Seres one step closer to bringing first oral microbiome therapy to market as FDA mulls approval

Seres Therapeutics’ SER-109 has faced more setbacks than most drugs, but the biotech has kept the faith and is now tantalizingly close to possibly seeing its candidate become the first FDA-approved oral microbiome therapeutic.

The FDA will review Seres’ application for SER-109’s approval to treat Clostridium difficile infection, without an advisory committee meeting likely to be required, the company said in an Oct. 26 release. An approval decision is expected by April 26.

It marks some welcome good news for Cambridge, Massachusetts-based Seres, which saw its shares plummet last year after ulcerative colitis candidate SER-287 flopped against placebo in a phase 2 trial. SER-109 hasn't had a smooth ride either, having previously failed to cut the risk of C. difficile infection in a phase 2 trial back in 2016. Still, the biotech had pinned its hopes on the therapy following a strategic pivot and a 30% workforce cut in 2019.

SER-109 is an oral therapy made up of highly purified Firmicutes spores, which normally live in a healthy human microbiome. The candidate is designed to reduce the recurrence of C. difficile infection by modulating the disrupted microbiome so that it can resist the spread of the infection.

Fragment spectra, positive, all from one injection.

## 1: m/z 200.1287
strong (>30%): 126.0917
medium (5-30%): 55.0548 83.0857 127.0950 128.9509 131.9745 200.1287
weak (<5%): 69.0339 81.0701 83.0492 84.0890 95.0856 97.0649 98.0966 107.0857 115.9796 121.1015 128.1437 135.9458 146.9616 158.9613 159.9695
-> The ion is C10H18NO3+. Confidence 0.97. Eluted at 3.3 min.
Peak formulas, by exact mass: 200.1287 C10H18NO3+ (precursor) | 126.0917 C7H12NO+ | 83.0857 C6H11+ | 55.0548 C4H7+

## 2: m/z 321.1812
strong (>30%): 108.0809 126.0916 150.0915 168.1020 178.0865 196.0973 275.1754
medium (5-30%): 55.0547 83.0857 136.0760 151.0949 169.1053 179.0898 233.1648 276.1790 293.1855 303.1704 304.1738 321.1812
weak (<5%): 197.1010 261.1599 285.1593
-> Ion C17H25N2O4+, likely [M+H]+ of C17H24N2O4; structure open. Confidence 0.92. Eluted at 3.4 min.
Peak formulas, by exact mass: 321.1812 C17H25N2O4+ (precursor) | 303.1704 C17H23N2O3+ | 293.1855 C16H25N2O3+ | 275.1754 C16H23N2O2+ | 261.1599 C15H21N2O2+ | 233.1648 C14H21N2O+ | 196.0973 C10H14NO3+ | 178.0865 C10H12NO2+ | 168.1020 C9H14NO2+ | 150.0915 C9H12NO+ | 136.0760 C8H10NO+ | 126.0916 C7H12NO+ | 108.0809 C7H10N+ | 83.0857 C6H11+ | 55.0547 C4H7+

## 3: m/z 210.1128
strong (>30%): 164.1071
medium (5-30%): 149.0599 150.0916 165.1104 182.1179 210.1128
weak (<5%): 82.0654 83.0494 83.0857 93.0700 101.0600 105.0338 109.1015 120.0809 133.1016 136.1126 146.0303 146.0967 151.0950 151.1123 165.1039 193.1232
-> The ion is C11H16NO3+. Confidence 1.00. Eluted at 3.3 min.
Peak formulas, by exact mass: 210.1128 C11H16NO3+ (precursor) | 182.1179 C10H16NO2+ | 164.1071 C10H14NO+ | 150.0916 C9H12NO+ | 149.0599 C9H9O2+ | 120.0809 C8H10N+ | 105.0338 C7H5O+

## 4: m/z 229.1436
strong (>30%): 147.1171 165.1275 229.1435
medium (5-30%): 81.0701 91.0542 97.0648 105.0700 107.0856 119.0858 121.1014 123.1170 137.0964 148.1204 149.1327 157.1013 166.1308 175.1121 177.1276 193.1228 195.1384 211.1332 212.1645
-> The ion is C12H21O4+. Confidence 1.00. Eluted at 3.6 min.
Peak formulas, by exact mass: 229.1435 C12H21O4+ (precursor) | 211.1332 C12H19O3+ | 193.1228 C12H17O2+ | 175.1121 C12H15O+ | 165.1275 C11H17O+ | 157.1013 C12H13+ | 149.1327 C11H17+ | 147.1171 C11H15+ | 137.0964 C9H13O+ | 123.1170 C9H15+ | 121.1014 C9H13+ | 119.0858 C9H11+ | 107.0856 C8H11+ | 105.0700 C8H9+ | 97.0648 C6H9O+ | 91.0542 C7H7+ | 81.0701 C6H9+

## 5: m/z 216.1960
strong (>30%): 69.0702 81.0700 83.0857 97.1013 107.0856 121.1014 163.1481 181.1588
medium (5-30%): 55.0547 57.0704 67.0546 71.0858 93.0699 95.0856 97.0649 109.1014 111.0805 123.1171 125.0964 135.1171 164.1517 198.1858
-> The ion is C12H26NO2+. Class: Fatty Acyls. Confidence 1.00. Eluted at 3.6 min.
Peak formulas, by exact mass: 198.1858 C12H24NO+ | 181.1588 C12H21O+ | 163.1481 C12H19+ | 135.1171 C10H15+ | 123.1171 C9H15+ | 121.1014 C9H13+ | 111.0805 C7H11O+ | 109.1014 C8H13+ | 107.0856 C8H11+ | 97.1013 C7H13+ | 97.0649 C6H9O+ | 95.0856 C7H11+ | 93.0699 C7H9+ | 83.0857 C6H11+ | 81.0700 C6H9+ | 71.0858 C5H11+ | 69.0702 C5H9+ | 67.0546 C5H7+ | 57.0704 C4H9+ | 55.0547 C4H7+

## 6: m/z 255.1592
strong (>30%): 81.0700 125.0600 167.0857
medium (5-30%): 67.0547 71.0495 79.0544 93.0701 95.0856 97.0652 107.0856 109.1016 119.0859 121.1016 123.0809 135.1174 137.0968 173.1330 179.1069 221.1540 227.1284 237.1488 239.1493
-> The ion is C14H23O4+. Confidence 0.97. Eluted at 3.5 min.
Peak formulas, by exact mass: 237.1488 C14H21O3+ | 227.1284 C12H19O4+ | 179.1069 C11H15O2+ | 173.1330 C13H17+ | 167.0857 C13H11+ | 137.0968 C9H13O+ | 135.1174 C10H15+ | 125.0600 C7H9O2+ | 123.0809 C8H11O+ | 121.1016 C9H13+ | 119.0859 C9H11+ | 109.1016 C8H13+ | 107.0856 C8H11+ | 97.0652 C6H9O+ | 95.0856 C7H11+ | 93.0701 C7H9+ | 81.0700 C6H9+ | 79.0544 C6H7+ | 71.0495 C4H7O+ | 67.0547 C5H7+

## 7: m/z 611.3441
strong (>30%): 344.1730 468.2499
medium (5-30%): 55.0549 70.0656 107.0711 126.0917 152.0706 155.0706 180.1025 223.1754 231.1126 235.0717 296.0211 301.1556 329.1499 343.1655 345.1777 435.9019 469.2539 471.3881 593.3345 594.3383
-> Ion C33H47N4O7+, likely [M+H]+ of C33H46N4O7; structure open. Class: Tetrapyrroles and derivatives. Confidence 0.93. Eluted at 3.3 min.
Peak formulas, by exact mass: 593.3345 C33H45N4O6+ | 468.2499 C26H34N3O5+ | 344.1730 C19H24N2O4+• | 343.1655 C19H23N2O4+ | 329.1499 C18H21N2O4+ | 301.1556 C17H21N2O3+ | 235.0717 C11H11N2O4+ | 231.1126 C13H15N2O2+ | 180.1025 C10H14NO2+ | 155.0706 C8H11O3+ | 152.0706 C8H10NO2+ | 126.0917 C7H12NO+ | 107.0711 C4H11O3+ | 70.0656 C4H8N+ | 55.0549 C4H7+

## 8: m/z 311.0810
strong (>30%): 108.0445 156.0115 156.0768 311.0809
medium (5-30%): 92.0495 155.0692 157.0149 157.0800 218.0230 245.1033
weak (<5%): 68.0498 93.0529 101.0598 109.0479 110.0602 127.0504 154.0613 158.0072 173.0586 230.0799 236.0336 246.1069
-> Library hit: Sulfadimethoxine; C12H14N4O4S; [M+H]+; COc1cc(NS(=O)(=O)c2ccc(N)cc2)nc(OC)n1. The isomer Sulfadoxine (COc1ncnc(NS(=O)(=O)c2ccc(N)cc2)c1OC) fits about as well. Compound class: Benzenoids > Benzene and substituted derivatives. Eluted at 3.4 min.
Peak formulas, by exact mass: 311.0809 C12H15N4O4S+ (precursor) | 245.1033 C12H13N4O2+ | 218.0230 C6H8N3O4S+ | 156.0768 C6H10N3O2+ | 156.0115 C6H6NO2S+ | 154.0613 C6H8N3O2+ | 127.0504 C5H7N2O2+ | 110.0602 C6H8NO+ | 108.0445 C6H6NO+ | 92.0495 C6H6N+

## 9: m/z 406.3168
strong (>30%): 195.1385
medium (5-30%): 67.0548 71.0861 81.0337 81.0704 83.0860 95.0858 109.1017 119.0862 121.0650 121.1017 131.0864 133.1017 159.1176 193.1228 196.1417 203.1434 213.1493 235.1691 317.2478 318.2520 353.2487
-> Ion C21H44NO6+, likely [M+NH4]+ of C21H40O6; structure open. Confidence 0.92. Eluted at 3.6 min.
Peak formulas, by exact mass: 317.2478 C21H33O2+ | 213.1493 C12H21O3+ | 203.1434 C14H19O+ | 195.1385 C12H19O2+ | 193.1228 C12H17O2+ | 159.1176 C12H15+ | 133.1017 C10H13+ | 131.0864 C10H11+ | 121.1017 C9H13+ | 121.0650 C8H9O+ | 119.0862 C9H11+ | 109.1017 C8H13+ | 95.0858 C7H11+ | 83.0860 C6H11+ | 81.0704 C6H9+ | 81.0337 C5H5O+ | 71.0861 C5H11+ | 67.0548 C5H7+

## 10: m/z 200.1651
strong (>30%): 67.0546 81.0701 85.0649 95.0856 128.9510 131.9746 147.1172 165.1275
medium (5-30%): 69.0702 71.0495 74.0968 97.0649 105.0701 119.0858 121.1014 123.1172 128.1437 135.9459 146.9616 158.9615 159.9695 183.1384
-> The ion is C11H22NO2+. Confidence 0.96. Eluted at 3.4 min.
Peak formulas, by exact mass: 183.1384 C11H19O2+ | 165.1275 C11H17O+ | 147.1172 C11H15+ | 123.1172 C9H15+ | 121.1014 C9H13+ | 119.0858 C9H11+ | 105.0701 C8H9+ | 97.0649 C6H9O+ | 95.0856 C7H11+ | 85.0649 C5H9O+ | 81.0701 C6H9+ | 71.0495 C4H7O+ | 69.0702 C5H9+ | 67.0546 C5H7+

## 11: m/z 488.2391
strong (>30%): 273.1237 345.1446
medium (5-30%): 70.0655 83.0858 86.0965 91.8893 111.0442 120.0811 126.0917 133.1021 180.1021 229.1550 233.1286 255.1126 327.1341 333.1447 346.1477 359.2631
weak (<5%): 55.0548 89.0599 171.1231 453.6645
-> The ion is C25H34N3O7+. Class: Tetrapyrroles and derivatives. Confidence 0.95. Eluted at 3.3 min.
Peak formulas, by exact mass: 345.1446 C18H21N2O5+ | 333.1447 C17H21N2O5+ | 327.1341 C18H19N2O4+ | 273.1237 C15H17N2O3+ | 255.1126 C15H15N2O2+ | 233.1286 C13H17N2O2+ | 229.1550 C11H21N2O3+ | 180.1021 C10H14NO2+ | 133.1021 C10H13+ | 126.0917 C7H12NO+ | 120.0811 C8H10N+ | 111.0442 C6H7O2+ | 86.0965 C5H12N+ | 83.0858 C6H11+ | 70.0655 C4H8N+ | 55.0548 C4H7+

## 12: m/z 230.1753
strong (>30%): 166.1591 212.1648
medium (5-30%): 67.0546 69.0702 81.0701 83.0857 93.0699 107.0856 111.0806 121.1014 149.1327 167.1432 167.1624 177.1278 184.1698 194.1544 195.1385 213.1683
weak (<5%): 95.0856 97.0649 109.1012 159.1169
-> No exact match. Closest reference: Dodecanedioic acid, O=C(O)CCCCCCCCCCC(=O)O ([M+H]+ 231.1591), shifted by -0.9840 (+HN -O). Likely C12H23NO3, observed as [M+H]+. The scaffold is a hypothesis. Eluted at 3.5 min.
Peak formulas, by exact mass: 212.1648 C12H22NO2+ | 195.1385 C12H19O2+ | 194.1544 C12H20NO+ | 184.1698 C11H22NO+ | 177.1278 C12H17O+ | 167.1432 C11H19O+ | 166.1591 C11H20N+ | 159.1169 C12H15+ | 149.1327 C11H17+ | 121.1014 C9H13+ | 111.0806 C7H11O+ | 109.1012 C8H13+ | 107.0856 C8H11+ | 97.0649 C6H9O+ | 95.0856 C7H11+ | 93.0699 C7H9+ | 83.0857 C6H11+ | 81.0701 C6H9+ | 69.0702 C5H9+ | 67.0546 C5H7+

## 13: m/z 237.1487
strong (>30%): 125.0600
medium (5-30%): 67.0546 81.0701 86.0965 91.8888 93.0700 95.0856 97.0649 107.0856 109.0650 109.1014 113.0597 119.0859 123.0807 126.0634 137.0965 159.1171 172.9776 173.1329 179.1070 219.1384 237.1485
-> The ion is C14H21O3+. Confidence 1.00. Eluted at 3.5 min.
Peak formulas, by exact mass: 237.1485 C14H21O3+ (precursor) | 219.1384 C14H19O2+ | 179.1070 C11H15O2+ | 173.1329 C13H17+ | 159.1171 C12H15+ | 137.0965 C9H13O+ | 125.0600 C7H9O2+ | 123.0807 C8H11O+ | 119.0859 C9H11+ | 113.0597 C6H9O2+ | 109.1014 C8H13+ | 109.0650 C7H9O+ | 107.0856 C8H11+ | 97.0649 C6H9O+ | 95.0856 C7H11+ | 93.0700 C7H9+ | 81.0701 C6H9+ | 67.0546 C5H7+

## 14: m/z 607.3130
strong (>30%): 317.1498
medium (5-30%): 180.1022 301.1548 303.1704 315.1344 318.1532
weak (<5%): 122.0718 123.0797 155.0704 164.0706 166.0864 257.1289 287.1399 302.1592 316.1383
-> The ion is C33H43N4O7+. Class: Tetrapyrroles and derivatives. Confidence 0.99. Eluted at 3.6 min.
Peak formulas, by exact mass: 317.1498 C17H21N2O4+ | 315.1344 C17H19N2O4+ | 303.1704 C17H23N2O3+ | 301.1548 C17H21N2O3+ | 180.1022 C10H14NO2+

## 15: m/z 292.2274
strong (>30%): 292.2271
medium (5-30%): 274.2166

Nestlé’s Aimmune Therapeutics unit clearly saw potential in the candidate, paying $175 million upfront last year for the rights to lead on the commercialization of the therapy in the U.S. and Canada. Should the FDA give the nod to SER-109, Seres is in line for a further $125 million from Aimmune, with an additional $225 million up for grabs in sales-based milestones.

The approval application was based on data from the 182-person ECOSPOR III trial, which showed that 79% of patients were still free from C. difficile recurrence 24 weeks after their SER-109 treatment, compared to 53% in a placebo cohort. A 263-person expansion study of the commercial dose of SER-109 also showed that 86% of participants who received the microbiome therapy demonstrated sustained clinical response at 24 weeks post-treatment.

If approved, SER-109 looks set to go up against Ferring Pharmaceuticals' own C. difficile therapy RBX2660. The microbiota-based live biotherapeutic passed an FDA committee vote last month despite skepticism from a handful of members.